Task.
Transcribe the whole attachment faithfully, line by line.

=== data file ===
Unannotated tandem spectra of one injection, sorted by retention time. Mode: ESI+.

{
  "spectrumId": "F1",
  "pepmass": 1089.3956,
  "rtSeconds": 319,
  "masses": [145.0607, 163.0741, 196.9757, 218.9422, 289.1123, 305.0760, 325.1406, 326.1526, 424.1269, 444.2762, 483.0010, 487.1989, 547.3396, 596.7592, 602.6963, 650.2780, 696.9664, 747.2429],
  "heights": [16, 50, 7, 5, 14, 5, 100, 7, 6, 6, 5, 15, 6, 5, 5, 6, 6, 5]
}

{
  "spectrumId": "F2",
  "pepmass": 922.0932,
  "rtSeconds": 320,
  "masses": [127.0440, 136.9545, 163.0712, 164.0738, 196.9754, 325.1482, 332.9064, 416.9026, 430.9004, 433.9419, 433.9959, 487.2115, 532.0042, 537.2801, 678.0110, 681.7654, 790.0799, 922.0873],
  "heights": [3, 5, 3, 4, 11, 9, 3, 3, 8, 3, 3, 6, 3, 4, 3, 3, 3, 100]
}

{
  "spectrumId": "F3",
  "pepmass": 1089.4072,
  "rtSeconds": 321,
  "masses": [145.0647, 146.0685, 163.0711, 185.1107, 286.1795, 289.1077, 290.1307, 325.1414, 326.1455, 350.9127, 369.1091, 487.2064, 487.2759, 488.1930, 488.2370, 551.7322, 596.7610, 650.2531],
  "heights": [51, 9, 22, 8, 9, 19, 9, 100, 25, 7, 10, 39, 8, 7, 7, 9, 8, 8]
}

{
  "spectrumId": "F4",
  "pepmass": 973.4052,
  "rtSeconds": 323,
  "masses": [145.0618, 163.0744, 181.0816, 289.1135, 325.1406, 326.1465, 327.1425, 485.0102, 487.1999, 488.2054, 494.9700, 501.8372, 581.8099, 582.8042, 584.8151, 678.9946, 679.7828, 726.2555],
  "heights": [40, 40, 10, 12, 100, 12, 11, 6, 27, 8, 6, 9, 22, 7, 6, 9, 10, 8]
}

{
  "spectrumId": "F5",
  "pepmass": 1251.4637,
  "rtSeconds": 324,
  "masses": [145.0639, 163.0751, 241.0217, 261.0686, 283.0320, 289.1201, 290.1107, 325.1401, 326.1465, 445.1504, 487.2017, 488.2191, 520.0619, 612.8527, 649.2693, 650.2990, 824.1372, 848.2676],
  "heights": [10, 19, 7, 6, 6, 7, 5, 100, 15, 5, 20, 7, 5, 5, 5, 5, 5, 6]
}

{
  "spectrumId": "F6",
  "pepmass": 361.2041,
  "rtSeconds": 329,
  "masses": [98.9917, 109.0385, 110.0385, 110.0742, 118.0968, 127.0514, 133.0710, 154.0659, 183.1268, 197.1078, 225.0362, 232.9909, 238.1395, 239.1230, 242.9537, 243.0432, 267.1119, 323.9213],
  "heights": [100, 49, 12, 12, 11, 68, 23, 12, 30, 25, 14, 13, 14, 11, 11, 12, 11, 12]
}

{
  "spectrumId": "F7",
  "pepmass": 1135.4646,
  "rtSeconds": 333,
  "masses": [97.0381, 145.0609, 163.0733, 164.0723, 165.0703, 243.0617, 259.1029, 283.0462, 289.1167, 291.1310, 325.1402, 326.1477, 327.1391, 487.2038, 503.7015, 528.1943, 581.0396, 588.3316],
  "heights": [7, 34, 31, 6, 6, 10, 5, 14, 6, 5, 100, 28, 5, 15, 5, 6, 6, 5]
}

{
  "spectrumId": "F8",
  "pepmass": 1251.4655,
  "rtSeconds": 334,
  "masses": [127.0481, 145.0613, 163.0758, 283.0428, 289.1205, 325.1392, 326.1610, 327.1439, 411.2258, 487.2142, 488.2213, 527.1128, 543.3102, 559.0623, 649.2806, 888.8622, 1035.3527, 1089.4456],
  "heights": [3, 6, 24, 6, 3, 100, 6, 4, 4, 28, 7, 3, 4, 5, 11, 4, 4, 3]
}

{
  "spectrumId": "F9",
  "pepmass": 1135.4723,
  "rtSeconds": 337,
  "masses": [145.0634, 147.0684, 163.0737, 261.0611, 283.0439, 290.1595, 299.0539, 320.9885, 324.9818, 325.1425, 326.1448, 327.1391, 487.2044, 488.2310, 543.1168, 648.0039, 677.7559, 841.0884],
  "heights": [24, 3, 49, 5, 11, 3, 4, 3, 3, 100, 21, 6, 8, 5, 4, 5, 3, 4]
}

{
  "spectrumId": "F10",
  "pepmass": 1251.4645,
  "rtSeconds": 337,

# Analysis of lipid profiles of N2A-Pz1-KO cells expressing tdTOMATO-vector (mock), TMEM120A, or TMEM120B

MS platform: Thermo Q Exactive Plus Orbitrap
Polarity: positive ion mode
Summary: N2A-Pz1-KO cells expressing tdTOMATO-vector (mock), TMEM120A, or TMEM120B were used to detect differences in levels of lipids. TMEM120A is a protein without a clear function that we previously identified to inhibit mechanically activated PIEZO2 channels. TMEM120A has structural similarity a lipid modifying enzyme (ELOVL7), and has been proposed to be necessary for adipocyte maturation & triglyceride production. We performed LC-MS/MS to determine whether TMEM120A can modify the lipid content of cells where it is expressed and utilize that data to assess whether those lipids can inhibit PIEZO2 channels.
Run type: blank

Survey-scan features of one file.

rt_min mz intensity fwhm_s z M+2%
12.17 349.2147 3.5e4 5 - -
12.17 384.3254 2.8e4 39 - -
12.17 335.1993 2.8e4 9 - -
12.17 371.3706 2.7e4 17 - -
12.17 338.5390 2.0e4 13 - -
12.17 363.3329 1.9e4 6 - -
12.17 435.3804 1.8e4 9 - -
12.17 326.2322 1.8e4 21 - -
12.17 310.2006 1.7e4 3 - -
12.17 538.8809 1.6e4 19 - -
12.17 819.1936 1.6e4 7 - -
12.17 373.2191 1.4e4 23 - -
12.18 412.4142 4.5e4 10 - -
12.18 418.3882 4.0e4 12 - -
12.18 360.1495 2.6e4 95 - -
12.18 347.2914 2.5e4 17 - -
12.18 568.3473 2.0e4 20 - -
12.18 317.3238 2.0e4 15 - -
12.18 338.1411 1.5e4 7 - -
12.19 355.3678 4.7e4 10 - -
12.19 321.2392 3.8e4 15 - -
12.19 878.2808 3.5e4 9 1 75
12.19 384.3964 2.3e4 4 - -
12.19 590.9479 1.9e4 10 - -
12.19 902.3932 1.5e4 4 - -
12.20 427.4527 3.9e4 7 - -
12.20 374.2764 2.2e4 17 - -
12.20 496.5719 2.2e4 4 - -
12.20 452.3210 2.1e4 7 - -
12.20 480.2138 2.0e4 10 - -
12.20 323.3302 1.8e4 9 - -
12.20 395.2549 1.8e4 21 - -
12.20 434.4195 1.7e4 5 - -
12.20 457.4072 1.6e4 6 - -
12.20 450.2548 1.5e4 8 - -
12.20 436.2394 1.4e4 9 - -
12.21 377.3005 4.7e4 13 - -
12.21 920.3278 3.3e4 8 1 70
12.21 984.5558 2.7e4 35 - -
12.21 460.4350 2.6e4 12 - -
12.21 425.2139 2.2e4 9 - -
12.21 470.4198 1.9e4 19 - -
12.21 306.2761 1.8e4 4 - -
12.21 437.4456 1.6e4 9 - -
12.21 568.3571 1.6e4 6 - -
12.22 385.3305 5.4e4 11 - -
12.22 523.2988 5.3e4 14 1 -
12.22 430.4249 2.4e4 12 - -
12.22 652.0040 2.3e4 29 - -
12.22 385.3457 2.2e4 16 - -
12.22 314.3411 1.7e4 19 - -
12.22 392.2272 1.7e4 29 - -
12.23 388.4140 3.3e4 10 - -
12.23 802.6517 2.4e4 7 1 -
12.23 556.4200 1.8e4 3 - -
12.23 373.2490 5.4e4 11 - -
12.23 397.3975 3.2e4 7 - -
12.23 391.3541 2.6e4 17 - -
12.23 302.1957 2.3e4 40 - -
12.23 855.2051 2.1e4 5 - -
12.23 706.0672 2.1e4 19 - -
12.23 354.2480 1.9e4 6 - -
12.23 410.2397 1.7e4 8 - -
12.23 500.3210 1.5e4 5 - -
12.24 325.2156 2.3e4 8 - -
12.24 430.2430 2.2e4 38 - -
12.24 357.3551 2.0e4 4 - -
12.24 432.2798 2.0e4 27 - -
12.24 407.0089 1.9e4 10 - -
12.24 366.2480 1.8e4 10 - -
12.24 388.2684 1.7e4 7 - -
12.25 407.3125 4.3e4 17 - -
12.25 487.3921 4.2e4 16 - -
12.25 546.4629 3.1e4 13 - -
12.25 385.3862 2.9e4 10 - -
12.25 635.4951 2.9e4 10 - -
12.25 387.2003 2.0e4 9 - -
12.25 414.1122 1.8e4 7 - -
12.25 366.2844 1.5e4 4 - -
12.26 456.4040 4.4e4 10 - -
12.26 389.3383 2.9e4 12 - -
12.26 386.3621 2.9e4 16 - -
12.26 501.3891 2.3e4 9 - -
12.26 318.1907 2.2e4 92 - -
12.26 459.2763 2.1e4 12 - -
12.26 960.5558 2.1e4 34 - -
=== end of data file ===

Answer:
Unannotated tandem spectra of one injection, sorted by retention time. Mode: ESI+.

{
  "spectrumId": "F1",
  "pepmass": 1089.3956,
  "rtSeconds": 319,
  "masses": [145.0607, 163.0741, 196.9757, 218.9422, 289.1123, 305.0760, 325.1406, 326.1526, 424.1269, 444.2762, 483.0010, 487.1989, 547.3396, 596.7592, 602.6963, 650.2780, 696.9664, 747.2429],
  "heights": [16, 50, 7, 5, 14, 5, 100, 7, 6, 6, 5, 15, 6, 5, 5, 6, 6, 5]
}

{
  "spectrumId": "F2",
  "pepmass": 922.0932,
  "rtSeconds": 320,
  "masses": [127.0440, 136.9545, 163.0712, 164.0738, 196.9754, 325.1482, 332.9064, 416.9026, 430.9004, 433.9419, 433.9959, 487.2115, 532.0042, 537.2801, 678.0110, 681.7654, 790.0799, 922.0873],
  "heights": [3, 5, 3, 4, 11, 9, 3, 3, 8, 3, 3, 6, 3, 4, 3, 3, 3, 100]
}

{
  "spectrumId": "F3",
  "pepmass": 1089.4072,
  "rtSeconds": 321,
  "masses": [145.0647, 146.0685, 163.0711, 185.1107, 286.1795, 289.1077, 290.1307, 325.1414, 326.1455, 350.9127, 369.1091, 487.2064, 487.2759, 488.1930, 488.2370, 551.7322, 596.7610, 650.2531],
  "heights": [51, 9, 22, 8, 9, 19, 9, 100, 25, 7, 10, 39, 8, 7, 7, 9, 8, 8]
}

{
  "spectrumId": "F4",
  "pepmass": 973.4052,
  "rtSeconds": 323,
  "masses": [145.0618, 163.0744, 181.0816, 289.1135, 325.1406, 326.1465, 327.1425, 485.0102, 487.1999, 488.2054, 494.9700, 501.8372, 581.8099, 582.8042, 584.8151, 678.9946, 679.7828, 726.2555],
  "heights": [40, 40, 10, 12, 100, 12, 11, 6, 27, 8, 6, 9, 22, 7, 6, 9, 10, 8]
}

{
  "spectrumId": "F5",
  "pepmass": 1251.4637,
  "rtSeconds": 324,
  "masses": [145.0639, 163.0751, 241.0217, 261.0686, 283.0320, 289.1201, 290.1107, 325.1401, 326.1465, 445.1504, 487.2017, 488.2191, 520.0619, 612.8527, 649.2693, 650.2990, 824.1372, 848.2676],
  "heights": [10, 19, 7, 6, 6, 7, 5, 100, 15, 5, 20, 7, 5, 5, 5, 5, 5, 6]
}

{
  "spectrumId": "F6",
  "pepmass": 361.2041,
  "rtSeconds": 329,
  "masses": [98.9917, 109.0385, 110.0385, 110.0742, 118.0968, 127.0514, 133.0710, 154.0659, 183.1268, 197.1078, 225.0362, 232.9909, 238.1395, 239.1230, 242.9537, 243.0432, 267.1119, 323.9213],
  "heights": [100, 49, 12, 12, 11, 68, 23, 12, 30, 25, 14, 13, 14, 11, 11, 12, 11, 12]
}

{
  "spectrumId": "F7",
  "pepmass": 1135.4646,
  "rtSeconds": 333,
  "masses": [97.0381, 145.0609, 163.0733, 164.0723, 165.0703, 243.0617, 259.1029, 283.0462, 289.1167, 291.1310, 325.1402, 326.1477, 327.1391, 487.2038, 503.7015, 528.1943, 581.0396, 588.3316],
  "heights": [7, 34, 31, 6, 6, 10, 5, 14, 6, 5, 100, 28, 5, 15, 5, 6, 6, 5]
}

{
  "spectrumId": "F8",
  "pepmass": 1251.4655,
  "rtSeconds": 334,
  "masses": [127.0481, 145.0613, 163.0758, 283.0428, 289.1205, 325.1392, 326.1610, 327.1439, 411.2258, 487.2142, 488.2213, 527.1128, 543.3102, 559.0623, 649.2806, 888.8622, 1035.3527, 1089.4456],
  "heights": [3, 6, 24, 6, 3, 100, 6, 4, 4, 28, 7, 3, 4, 5, 11, 4, 4, 3]
}

{
  "spectrumId": "F9",
  "pepmass": 1135.4723,
  "rtSeconds": 337,
  "masses": [145.0634, 147.0684, 163.0737, 261.0611, 283.0439, 290.1595, 299.0539, 320.9885, 324.9818, 325.1425, 326.1448, 327.1391, 487.2044, 488.2310, 543.1168, 648.0039, 677.7559, 841.0884],
  "heights": [24, 3, 49, 5, 11, 3, 4, 3, 3, 100, 21, 6, 8, 5, 4, 5, 3, 4]
}

{
  "spectrumId": "F10",
  "pepmass": 1251.4645,
  "rtSeconds": 337,

# Analysis of lipid profiles of N2A-Pz1-KO cells expressing tdTOMATO-vector (mock), TMEM120A, or TMEM120B

MS platform: Thermo Q Exactive Plus Orbitrap
Polarity: positive ion mode
Summary: N2A-Pz1-KO cells expressing tdTOMATO-vector (mock), TMEM120A, or TMEM120B were used to detect differences in levels of lipids. TMEM120A is a protein without a clear function that we previously identified to inhibit mechanically activated PIEZO2 channels. TMEM120A has structural similarity a lipid modifying enzyme (ELOVL7), and has been proposed to be necessary for adipocyte maturation & triglyceride production. We performed LC-MS/MS to determine whether TMEM120A can modify the lipid content of cells where it is expressed and utilize that data to assess whether those lipids can inhibit PIEZO2 channels.
Run type: blank

Survey-scan features of one file.

rt_min mz intensity fwhm_s z M+2%
12.17 349.2147 3.5e4 5 - -
12.17 384.3254 2.8e4 39 - -
12.17 335.1993 2.8e4 9 - -
12.17 371.3706 2.7e4 17 - -
12.17 338.5390 2.0e4 13 - -
12.17 363.3329 1.9e4 6 - -
12.17 435.3804 1.8e4 9 - -
12.17 326.2322 1.8e4 21 - -
12.17 310.2006 1.7e4 3 - -
12.17 538.8809 1.6e4 19 - -
12.17 819.1936 1.6e4 7 - -
12.17 373.2191 1.4e4 23 - -
12.18 412.4142 4.5e4 10 - -
12.18 418.3882 4.0e4 12 - -
12.18 360.1495 2.6e4 95 - -
12.18 347.2914 2.5e4 17 - -
12.18 568.3473 2.0e4 20 - -
12.18 317.3238 2.0e4 15 - -
12.18 338.1411 1.5e4 7 - -
12.19 355.3678 4.7e4 10 - -
12.19 321.2392 3.8e4 15 - -
12.19 878.2808 3.5e4 9 1 75
12.19 384.3964 2.3e4 4 - -
12.19 590.9479 1.9e4 10 - -
12.19 902.3932 1.5e4 4 - -
12.20 427.4527 3.9e4 7 - -
12.20 374.2764 2.2e4 17 - -
12.20 496.5719 2.2e4 4 - -
12.20 452.3210 2.1e4 7 - -
12.20 480.2138 2.0e4 10 - -
12.20 323.3302 1.8e4 9 - -
12.20 395.2549 1.8e4 21 - -
12.20 434.4195 1.7e4 5 - -
12.20 457.4072 1.6e4 6 - -
12.20 450.2548 1.5e4 8 - -
12.20 436.2394 1.4e4 9 - -
12.21 377.3005 4.7e4 13 - -
12.21 920.3278 3.3e4 8 1 70
12.21 984.5558 2.7e4 35 - -
12.21 460.4350 2.6e4 12 - -
12.21 425.2139 2.2e4 9 - -
12.21 470.4198 1.9e4 19 - -
12.21 306.2761 1.8e4 4 - -
12.21 437.4456 1.6e4 9 - -
12.21 568.3571 1.6e4 6 - -
12.22 385.3305 5.4e4 11 - -
12.22 523.2988 5.3e4 14 1 -
12.22 430.4249 2.4e4 12 - -
12.22 652.0040 2.3e4 29 - -
12.22 385.3457 2.2e4 16 - -
12.22 314.3411 1.7e4 19 - -
12.22 392.2272 1.7e4 29 - -
12.23 388.4140 3.3e4 10 - -
12.23 802.6517 2.4e4 7 1 -
12.23 556.4200 1.8e4 3 - -
12.23 373.2490 5.4e4 11 - -
12.23 397.3975 3.2e4 7 - -
12.23 391.3541 2.6e4 17 - -
12.23 302.1957 2.3e4 40 - -
12.23 855.2051 2.1e4 5 - -
12.23 706.0672 2.1e4 19 - -
12.23 354.2480 1.9e4 6 - -
12.23 410.2397 1.7e4 8 - -
12.23 500.3210 1.5e4 5 - -
12.24 325.2156 2.3e4 8 - -
12.24 430.2430 2.2e4 38 - -
12.24 357.3551 2.0e4 4 - -
12.24 432.2798 2.0e4 27 - -
12.24 407.0089 1.9e4 10 - -
12.24 366.2480 1.8e4 10 - -
12.24 388.2684 1.7e4 7 - -
12.25 407.3125 4.3e4 17 - -
12.25 487.3921 4.2e4 16 - -
12.25 546.4629 3.1e4 13 - -
12.25 385.3862 2.9e4 10 - -
12.25 635.4951 2.9e4 10 - -
12.25 387.2003 2.0e4 9 - -
12.25 414.1122 1.8e4 7 - -
12.25 366.2844 1.5e4 4 - -
12.26 456.4040 4.4e4 10 - -
12.26 389.3383 2.9e4 12 - -
12.26 386.3621 2.9e4 16 - -
12.26 501.3891 2.3e4 9 - -
12.26 318.1907 2.2e4 92 - -
12.26 459.2763 2.1e4 12 - -
12.26 960.5558 2.1e4 34 - -